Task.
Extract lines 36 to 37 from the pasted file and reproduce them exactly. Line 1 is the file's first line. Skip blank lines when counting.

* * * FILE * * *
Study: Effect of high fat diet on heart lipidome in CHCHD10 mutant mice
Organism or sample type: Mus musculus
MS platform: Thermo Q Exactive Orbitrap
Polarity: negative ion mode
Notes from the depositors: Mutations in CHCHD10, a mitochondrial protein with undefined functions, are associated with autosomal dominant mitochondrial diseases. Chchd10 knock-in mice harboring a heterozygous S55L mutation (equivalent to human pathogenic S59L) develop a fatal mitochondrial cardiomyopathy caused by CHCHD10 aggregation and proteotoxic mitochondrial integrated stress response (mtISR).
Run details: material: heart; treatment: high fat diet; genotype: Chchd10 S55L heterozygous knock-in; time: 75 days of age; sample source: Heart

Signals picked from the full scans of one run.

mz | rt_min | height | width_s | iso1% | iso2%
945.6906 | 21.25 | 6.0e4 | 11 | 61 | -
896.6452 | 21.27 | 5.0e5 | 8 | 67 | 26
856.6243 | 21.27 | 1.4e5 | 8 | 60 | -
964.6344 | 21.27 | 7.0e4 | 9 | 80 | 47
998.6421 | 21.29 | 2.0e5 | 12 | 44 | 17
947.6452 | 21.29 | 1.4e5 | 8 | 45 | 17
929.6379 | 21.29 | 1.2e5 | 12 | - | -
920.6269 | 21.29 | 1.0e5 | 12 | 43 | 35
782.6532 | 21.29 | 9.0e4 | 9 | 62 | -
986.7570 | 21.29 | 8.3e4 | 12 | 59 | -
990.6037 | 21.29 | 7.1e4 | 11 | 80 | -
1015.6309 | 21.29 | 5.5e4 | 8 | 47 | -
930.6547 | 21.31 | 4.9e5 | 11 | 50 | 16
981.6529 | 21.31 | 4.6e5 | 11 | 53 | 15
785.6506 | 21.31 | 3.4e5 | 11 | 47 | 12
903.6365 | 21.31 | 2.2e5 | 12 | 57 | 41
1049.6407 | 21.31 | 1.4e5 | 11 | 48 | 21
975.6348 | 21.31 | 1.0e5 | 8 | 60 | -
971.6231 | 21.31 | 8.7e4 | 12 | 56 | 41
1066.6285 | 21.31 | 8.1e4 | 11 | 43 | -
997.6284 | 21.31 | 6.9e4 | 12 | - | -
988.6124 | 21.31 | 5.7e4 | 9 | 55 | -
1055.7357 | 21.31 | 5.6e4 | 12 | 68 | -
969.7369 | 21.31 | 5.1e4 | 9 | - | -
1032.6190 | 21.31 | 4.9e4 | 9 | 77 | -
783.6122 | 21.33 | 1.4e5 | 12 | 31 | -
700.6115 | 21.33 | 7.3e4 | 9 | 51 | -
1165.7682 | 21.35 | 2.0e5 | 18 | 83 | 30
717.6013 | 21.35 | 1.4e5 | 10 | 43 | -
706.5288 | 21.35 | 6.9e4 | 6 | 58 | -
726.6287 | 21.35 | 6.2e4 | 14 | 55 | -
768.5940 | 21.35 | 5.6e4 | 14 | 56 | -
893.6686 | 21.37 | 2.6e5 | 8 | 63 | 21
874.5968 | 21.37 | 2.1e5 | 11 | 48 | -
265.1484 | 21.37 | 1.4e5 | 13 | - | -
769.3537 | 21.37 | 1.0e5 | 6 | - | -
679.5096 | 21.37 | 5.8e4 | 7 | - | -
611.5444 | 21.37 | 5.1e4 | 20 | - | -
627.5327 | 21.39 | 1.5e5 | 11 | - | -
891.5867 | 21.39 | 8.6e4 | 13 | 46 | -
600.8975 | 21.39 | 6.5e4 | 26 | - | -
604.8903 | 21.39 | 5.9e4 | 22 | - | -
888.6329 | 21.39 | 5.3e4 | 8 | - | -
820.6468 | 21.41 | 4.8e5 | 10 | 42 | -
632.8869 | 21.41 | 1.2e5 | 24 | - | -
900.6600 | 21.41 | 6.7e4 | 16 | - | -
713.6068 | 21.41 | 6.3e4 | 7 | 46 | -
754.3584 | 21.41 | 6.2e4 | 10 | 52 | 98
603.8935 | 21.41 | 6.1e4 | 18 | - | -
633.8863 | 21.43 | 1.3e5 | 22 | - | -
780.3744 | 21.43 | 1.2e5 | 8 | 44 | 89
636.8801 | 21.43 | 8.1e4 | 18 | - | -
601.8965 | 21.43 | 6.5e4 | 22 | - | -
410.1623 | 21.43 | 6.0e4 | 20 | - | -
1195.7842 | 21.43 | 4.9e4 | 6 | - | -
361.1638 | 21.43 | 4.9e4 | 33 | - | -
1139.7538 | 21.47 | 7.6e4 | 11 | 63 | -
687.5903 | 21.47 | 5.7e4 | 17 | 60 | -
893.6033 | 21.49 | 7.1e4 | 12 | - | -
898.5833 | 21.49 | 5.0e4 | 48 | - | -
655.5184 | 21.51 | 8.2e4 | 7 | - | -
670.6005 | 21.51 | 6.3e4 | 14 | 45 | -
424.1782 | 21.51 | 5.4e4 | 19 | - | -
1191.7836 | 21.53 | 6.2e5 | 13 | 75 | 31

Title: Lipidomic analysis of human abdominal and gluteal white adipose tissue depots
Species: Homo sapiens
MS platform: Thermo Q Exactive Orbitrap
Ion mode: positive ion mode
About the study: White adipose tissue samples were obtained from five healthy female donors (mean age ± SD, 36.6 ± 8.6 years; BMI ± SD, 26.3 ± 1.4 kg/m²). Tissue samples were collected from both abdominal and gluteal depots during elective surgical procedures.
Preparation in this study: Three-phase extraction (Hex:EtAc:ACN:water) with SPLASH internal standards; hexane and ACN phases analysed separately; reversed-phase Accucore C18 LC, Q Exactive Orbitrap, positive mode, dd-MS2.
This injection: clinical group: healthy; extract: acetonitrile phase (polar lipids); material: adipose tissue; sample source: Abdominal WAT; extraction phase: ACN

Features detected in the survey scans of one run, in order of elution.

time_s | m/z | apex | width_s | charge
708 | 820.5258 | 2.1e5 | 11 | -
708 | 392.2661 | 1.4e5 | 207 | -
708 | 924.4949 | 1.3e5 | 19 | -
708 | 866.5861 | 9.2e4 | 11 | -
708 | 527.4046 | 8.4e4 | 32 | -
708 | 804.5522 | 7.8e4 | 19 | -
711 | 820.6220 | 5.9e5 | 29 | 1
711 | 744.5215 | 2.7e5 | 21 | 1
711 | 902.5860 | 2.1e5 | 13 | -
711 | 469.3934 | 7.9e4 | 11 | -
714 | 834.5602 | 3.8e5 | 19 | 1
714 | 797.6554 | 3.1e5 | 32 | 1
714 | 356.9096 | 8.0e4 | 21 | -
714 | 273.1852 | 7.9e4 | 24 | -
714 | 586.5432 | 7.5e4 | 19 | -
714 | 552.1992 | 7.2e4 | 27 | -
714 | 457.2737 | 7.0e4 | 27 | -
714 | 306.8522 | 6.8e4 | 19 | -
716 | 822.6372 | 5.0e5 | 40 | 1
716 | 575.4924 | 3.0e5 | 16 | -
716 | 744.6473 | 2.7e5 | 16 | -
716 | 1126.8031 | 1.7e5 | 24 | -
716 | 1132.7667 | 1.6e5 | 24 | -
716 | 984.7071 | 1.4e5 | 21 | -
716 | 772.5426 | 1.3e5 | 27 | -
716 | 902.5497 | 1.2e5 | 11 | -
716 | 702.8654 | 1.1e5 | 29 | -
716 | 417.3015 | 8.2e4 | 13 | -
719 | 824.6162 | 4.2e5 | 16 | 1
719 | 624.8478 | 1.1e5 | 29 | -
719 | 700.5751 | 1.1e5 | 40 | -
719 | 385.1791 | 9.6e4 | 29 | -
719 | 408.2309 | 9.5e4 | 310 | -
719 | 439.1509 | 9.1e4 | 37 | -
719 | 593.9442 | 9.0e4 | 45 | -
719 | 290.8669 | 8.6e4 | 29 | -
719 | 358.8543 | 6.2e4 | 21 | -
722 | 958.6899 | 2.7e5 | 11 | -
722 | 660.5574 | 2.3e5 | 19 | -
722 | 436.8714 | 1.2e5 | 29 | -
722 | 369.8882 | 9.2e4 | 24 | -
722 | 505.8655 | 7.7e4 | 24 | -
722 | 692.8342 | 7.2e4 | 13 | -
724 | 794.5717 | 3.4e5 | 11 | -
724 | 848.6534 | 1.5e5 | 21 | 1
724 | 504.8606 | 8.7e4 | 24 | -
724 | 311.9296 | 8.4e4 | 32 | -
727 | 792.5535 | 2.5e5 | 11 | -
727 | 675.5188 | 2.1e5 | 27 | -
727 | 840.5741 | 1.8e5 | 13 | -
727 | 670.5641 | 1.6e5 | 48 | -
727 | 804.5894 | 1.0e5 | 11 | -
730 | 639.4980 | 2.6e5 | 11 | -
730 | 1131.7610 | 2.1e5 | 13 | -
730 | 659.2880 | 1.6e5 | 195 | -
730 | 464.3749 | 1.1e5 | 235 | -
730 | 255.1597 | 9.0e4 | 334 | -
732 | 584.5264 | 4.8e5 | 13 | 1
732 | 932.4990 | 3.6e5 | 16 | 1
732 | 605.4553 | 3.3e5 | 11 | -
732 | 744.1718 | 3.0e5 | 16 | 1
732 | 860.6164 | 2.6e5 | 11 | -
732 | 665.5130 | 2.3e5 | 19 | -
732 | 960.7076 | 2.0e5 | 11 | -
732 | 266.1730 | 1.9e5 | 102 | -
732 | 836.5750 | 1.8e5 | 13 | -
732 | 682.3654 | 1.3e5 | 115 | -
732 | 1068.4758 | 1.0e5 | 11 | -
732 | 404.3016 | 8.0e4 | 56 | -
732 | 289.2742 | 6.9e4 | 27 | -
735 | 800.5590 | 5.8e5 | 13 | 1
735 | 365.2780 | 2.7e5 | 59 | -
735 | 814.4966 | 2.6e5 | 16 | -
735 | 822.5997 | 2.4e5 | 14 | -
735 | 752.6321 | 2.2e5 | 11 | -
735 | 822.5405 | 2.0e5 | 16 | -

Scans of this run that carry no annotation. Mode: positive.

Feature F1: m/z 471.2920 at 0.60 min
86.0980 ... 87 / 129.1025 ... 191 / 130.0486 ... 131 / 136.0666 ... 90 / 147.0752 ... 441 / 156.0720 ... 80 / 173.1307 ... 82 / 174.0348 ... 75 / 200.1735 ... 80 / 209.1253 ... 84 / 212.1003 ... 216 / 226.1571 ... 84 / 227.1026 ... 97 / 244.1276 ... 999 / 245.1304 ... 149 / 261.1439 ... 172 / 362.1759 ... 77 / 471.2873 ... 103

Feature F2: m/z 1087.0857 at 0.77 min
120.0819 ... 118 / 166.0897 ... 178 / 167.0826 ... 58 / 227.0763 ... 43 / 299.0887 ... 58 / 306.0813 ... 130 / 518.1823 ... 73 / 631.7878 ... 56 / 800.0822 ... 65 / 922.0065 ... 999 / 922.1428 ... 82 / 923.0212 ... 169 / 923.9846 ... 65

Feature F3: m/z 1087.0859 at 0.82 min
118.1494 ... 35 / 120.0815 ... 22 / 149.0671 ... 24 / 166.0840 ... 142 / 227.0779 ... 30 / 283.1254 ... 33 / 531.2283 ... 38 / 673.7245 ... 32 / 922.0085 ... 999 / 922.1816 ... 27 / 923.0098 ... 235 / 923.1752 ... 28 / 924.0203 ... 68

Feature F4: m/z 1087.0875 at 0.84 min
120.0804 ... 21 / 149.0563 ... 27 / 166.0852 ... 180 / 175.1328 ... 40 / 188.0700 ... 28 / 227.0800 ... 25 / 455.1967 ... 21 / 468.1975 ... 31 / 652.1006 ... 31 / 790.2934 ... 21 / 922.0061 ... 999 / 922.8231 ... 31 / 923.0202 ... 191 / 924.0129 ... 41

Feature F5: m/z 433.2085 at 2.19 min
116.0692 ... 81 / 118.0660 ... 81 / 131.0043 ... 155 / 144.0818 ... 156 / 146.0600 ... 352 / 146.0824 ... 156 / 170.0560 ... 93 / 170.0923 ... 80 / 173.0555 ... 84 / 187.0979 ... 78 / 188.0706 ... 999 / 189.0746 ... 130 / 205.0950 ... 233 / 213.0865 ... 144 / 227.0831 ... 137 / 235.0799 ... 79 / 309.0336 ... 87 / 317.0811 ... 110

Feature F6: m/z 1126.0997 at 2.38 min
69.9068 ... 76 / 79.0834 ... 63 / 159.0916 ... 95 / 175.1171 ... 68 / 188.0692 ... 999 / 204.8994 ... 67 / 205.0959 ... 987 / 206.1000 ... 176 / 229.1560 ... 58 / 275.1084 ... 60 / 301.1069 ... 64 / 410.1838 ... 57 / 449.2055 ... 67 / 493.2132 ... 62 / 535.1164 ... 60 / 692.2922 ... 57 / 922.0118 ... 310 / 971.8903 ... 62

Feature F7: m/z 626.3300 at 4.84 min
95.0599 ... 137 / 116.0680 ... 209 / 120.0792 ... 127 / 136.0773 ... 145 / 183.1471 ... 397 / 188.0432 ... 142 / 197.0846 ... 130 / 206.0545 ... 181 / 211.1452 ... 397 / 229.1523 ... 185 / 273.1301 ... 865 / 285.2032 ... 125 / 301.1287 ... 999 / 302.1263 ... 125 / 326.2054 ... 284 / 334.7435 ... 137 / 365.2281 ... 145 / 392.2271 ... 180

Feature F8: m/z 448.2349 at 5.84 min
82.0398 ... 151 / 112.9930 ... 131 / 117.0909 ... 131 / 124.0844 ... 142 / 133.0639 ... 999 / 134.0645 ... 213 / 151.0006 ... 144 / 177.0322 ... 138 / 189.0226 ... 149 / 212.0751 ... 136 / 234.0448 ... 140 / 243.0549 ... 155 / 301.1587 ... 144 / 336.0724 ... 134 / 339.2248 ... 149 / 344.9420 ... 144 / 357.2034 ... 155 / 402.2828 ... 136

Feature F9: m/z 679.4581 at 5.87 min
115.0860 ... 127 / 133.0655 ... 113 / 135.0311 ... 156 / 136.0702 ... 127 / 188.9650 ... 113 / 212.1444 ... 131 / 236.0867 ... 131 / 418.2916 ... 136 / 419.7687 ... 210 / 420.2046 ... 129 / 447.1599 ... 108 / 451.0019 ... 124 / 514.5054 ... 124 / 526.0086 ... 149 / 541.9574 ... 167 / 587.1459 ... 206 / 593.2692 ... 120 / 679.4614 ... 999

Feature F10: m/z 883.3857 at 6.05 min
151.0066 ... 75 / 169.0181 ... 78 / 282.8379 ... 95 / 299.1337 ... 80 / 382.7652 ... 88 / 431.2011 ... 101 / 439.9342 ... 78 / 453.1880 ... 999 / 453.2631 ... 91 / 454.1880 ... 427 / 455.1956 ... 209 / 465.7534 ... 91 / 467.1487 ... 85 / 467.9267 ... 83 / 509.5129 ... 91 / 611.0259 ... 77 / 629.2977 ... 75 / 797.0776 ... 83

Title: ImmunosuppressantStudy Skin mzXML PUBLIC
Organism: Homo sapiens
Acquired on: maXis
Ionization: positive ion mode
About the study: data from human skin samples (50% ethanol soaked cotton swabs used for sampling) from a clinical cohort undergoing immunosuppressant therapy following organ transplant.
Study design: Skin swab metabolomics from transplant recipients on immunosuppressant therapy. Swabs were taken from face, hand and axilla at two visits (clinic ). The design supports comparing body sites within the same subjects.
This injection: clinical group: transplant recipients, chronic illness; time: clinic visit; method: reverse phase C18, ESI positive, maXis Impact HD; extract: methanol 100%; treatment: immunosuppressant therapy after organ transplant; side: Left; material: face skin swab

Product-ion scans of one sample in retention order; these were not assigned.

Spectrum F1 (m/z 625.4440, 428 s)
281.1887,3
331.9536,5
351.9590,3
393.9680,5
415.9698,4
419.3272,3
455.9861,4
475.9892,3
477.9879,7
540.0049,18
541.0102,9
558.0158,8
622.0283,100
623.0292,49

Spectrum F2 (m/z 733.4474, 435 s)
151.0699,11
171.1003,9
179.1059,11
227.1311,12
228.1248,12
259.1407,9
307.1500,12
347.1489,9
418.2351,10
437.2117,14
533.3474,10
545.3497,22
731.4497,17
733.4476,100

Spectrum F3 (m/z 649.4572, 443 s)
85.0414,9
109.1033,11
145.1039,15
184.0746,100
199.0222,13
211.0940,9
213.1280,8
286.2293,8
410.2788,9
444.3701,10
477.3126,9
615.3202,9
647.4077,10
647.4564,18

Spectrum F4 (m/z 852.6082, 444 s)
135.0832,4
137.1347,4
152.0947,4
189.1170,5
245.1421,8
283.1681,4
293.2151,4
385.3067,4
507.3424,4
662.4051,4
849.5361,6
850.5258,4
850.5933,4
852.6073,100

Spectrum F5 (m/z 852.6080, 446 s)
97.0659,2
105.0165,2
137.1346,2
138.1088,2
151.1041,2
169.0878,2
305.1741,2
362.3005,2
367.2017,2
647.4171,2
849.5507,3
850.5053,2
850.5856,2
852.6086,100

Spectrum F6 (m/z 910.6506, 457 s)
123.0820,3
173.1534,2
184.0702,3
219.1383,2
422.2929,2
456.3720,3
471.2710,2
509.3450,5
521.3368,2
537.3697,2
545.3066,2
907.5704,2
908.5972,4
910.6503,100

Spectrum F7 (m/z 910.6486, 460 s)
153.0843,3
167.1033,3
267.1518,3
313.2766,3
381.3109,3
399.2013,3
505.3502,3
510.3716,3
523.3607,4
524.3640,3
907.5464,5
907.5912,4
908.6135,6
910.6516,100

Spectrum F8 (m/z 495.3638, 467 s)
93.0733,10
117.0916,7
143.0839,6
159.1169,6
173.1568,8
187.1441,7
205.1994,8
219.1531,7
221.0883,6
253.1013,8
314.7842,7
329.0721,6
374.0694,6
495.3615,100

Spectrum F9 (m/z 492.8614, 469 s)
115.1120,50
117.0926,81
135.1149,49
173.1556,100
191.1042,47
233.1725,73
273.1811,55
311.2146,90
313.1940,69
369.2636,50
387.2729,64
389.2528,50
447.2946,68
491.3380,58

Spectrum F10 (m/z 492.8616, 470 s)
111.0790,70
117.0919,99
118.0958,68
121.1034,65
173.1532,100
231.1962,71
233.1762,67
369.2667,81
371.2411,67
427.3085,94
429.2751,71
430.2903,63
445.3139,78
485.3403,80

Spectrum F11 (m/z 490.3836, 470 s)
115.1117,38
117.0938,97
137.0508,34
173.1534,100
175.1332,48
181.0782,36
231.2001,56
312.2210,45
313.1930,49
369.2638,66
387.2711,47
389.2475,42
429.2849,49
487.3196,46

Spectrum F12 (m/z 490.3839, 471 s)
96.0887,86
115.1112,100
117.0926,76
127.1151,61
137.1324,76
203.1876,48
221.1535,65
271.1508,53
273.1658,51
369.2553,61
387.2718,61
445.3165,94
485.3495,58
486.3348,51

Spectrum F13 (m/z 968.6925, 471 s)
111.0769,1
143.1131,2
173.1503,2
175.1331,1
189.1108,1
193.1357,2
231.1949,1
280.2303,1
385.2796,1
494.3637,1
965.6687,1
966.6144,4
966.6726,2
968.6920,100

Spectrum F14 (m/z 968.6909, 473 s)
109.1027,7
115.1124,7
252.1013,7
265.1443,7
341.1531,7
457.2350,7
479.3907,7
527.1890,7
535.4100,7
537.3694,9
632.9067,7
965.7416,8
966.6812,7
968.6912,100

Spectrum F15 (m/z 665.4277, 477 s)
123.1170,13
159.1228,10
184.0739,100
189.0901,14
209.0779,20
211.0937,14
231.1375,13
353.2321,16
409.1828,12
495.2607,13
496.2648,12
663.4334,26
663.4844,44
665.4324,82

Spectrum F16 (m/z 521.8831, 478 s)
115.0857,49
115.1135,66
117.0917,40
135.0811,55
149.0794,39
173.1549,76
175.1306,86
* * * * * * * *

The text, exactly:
1165.7682 | 21.35 | 2.0e5 | 18 | 83 | 30
717.6013 | 21.35 | 1.4e5 | 10 | 43 | -